It seems that we need to revisit, with some alacrity, the descriptions each company creates for a role they are looking to market and fill. I have said it before and once again: Attracting candidates to a job at your company is marketing.
If that sounds familiar, I’m glad to hear you have been reading. We laid the groundwork for job descriptions in Issue 31 of The Snack (I know, a lifetime ago in produce) and now I think it’s time to take it a step further.
There are two very separate documents that are closely related but different: job descriptions and job ads. Job ads are marketing, job descriptions are an HR doc. Here in our office, we jokingly refer to some of them as “OSHA Compliant job descriptions” versus job ads with a marketing strategy.
I love analogies, and so here is one that makes my point:
Definition of automobile
(Entry 1 of 2)
: a usually four-wheeled automotive vehicle designed for passenger transportation
Think Ferrari and you think beautiful, fast, elite, Italian racing car. That notion pops into your mind even if you have never been behind the wheel of one—or even in the showroom.
“Put a Ferrari in the dark,” says Marco Mattiacci, President and CEO of Ferrari North America, “and just by touching the car, you will recognize it as a Ferrari.”
It’s the type of brand and messaging that inspires people. There are cars, and then there are Ferraris. There are companies and jobs, and there are special places to work. Special teams, cultures, and roles.
Think Inspire versus Inform!
I had one HR professional tell me that a position “may have to work outside, may have to lift a 35 lb case, and that information had to be on our job ad.” No it doesn’t! It’s an ad! That job was for a Sales Coordinator. Do not clutter your message with the legalese and compliance when it comes to your job ads. Inspire!
As for crafting your job ads, one of the most effective copywriting strategies at your disposal is to mirror the candidates’ goals in their next career venture. So, what do they want from their next employer? Obviously, that can vary widely, but there are some common denominators; I bet you and your colleagues can list more, too.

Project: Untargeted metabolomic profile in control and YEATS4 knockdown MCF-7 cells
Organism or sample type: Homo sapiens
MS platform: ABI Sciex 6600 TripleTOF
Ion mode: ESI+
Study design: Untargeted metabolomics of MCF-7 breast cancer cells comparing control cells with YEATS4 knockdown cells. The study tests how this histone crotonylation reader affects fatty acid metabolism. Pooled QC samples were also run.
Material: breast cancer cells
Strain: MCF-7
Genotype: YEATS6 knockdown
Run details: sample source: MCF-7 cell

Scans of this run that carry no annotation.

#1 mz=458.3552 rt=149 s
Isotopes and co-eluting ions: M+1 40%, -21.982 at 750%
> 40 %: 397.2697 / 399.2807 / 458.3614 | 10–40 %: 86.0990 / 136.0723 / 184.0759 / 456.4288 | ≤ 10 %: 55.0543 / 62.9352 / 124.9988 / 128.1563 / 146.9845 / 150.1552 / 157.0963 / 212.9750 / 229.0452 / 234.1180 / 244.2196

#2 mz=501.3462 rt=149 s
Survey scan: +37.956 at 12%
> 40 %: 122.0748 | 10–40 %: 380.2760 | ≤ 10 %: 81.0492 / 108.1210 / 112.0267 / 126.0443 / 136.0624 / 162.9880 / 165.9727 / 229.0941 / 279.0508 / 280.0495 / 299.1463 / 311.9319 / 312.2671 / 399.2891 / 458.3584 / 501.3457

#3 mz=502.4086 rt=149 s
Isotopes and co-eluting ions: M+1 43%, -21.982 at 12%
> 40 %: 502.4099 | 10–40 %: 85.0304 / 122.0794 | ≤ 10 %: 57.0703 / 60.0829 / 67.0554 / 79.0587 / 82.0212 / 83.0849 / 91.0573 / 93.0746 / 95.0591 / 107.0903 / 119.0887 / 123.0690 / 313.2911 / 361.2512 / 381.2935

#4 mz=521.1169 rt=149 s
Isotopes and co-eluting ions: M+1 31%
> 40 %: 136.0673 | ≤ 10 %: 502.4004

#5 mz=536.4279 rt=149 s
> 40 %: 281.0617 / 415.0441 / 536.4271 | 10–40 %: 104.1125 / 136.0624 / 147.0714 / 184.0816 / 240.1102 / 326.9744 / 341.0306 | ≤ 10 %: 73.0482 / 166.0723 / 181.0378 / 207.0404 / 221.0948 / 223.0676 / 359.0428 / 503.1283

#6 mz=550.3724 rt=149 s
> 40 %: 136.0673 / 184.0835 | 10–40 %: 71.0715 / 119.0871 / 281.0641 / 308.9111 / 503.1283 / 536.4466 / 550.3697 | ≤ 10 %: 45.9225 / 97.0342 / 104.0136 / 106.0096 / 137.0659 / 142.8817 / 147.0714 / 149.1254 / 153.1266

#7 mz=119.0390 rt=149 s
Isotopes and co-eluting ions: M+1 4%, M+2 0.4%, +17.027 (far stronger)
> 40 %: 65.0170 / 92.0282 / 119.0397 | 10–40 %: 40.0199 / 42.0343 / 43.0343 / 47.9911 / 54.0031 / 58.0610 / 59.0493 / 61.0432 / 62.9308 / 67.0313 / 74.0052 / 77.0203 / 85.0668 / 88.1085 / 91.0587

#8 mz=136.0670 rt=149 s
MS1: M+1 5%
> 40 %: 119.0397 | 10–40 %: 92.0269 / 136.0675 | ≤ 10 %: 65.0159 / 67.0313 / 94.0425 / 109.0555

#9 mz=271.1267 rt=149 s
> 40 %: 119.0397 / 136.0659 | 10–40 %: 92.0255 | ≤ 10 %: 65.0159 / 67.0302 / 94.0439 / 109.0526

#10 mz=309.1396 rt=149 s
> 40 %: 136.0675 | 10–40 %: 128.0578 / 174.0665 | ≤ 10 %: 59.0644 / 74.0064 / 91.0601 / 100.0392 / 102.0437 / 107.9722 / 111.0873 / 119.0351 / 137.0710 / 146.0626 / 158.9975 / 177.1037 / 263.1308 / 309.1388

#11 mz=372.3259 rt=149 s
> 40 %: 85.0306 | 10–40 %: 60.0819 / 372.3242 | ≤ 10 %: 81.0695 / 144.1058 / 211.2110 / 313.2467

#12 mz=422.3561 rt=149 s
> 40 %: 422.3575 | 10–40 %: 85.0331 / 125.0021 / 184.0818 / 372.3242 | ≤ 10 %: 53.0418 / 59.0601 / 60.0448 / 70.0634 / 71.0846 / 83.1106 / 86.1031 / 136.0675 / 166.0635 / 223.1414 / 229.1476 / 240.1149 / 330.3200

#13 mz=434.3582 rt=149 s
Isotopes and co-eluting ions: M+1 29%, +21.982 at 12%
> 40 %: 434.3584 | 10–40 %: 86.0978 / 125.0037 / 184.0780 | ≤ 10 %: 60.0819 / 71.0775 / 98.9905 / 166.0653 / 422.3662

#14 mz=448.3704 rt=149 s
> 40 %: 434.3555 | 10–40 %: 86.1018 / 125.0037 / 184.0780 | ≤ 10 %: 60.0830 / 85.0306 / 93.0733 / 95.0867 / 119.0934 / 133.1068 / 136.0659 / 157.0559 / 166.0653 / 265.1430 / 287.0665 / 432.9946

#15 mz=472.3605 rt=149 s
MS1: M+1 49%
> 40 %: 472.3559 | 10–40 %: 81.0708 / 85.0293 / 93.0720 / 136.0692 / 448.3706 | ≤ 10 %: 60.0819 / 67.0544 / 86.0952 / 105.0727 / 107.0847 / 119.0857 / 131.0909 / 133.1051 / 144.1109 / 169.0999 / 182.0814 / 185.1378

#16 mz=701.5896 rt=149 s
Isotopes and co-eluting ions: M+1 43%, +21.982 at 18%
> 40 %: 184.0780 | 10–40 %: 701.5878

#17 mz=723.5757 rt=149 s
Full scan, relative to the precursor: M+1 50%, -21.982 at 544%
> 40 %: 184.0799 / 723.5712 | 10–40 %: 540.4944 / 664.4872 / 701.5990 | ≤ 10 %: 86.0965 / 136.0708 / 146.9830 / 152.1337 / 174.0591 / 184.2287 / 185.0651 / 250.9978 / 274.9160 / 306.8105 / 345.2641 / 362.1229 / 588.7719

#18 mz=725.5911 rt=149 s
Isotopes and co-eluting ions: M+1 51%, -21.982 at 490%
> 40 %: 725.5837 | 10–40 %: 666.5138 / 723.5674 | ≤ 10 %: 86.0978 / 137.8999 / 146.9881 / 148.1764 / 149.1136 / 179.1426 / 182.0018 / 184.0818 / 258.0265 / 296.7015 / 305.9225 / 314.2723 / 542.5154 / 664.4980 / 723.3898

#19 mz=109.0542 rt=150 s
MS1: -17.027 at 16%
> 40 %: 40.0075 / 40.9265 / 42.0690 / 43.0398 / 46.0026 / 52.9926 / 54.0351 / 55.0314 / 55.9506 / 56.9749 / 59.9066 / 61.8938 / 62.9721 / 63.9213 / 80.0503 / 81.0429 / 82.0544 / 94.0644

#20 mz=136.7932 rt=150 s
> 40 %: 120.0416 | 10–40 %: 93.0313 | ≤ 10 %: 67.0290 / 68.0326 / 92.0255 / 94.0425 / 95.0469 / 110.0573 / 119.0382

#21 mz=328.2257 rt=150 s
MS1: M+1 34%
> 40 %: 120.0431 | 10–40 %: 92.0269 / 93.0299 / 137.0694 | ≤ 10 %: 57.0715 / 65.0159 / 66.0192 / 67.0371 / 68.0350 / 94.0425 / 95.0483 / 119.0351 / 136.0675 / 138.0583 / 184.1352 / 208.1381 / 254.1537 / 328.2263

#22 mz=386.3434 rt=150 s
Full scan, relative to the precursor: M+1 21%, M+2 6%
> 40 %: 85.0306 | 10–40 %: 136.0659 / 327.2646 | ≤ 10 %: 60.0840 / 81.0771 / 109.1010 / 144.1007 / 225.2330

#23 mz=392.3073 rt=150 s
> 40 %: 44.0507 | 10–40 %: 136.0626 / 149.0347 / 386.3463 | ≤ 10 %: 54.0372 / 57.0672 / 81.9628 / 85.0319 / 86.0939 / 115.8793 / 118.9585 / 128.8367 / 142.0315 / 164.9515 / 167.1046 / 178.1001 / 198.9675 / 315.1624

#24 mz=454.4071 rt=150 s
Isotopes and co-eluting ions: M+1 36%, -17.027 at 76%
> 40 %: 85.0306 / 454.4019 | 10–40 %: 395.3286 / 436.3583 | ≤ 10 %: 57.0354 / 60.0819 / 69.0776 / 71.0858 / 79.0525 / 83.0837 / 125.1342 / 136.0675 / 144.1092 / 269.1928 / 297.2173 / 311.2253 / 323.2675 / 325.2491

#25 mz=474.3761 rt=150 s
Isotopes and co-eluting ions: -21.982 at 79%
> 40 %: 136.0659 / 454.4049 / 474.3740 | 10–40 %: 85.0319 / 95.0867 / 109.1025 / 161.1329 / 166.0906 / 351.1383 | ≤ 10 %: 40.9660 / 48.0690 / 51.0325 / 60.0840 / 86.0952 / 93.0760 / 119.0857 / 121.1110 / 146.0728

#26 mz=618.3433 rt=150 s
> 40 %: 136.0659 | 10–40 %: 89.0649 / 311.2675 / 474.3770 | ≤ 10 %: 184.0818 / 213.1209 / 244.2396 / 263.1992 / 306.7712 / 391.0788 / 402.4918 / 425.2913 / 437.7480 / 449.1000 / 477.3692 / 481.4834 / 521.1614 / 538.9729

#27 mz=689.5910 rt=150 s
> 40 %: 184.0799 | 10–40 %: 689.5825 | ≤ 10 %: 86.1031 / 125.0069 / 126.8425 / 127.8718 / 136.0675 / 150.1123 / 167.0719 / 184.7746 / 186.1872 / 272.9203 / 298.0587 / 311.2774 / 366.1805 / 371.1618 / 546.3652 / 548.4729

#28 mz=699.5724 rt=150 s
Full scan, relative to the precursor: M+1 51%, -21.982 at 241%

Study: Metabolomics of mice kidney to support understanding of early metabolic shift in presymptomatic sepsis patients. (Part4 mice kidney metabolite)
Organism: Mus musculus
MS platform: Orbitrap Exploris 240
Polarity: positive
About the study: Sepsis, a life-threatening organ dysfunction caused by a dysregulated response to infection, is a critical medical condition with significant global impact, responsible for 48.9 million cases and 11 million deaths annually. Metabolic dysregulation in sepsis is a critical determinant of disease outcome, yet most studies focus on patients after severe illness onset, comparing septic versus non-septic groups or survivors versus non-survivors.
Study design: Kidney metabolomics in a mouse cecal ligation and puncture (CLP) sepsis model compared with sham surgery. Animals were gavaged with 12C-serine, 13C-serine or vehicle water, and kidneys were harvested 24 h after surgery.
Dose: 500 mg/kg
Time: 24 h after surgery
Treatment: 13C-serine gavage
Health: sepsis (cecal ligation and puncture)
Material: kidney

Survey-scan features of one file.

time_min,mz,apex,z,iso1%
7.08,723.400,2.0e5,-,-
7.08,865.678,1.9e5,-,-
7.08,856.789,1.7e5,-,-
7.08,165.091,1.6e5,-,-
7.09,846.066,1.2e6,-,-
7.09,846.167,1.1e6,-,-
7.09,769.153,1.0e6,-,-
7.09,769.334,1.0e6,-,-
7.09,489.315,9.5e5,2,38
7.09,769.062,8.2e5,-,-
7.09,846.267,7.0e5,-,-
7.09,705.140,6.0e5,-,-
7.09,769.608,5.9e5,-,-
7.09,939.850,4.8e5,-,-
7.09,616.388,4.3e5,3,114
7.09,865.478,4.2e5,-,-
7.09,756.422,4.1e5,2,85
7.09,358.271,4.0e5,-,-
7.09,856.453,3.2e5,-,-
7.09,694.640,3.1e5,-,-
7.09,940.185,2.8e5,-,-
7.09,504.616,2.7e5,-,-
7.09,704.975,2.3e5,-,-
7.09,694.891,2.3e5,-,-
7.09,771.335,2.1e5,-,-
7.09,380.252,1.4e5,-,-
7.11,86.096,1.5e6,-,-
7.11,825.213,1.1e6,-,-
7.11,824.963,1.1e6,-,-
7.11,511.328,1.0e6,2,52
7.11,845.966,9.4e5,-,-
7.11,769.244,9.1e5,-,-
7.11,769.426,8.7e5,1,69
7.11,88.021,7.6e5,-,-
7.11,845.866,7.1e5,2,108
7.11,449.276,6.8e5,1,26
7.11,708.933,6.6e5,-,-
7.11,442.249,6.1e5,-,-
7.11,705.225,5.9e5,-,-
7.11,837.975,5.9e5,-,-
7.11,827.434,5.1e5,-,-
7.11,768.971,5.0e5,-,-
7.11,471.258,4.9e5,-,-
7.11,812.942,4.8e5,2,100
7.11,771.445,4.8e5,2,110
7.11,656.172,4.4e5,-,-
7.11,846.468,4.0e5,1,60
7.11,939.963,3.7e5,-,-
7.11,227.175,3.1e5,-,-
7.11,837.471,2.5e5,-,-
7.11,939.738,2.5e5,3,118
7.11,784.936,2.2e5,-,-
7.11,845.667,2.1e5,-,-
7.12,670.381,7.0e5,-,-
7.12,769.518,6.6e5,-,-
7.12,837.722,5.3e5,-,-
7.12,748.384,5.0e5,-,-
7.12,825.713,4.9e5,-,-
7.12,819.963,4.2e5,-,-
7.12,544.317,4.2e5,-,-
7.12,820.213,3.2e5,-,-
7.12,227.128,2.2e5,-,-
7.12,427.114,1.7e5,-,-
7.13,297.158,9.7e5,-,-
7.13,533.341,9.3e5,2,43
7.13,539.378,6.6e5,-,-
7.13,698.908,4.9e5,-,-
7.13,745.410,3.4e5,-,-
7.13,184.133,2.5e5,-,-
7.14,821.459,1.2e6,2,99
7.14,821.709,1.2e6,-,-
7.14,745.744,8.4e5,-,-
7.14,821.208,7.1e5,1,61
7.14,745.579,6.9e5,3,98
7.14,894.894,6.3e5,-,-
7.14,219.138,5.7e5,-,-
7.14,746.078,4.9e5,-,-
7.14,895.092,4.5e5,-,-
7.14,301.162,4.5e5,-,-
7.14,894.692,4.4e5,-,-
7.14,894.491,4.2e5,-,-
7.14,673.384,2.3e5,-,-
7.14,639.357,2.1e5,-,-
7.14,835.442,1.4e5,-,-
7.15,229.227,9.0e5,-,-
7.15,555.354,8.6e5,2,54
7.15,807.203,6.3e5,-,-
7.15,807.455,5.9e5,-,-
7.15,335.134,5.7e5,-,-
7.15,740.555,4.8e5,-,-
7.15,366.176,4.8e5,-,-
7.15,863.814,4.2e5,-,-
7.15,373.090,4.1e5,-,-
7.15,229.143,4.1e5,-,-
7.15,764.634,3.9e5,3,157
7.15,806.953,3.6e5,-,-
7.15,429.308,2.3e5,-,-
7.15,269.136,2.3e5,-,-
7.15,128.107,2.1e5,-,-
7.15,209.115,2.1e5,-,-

Here are 11 “wants” that we hear often:
1. Security: A financially stable company with relatively predictable performance
2. A great culture and work environment
3. A place where people get along, work as a team, and support one another
4. A company that is growing and dynamic
5. Overall solid leadership
6. Ownership and/or management is pleasant and supportive, with good communication
7. Good medical benefits, 401k, etc.
8. A bonus/commission/reward program that is understandable and documented
9. A clear vision, direction, and mission
10. Upward mobility, such as opportunities to advance in their career
11. Products and/or services that customers want and that the candidate believes in
NOTE: Factors like supporting your community, giving, sustainability, etc. are all climbing the list as meaningful to the younger generations looking at their employment options.
Most big decisions are being made by more than one person. So, you don’t have to market just to the candidate, but also their husband, wife, partner, parent, friend, or confidant. Remember that human beings make decisions with their minds and hearts—speak to both!
The “JAO” Way:
Why is this a great place to work?
“We work hard, expect results, and expect our team to have balance to enjoy their families and lives outside of work.” WOW! If that’s the case, share it.
WIFM (What’s In It For Me?): This is what the candidates want to know. I’ve heard employees say that they were attracted to a company because the leadership was known to listen to their people and use their ideas. Is that your company? If so, share it.
Next Gen: The newer generations place a high value on the environment and culture. If you have that, then share it.
Of course, salary and benefits will always be in the top five. It is why many of us work, after all! Perhaps you want to let candidates know that you pay well and have a solid benefit program.
Why do people leave employers?
Go back to the “11 Wants List” above. If someone is leaving, some of those things are missing.
So, communicate why you’re a great place to work, and then be a great place to work. You’ll attract and keep more people!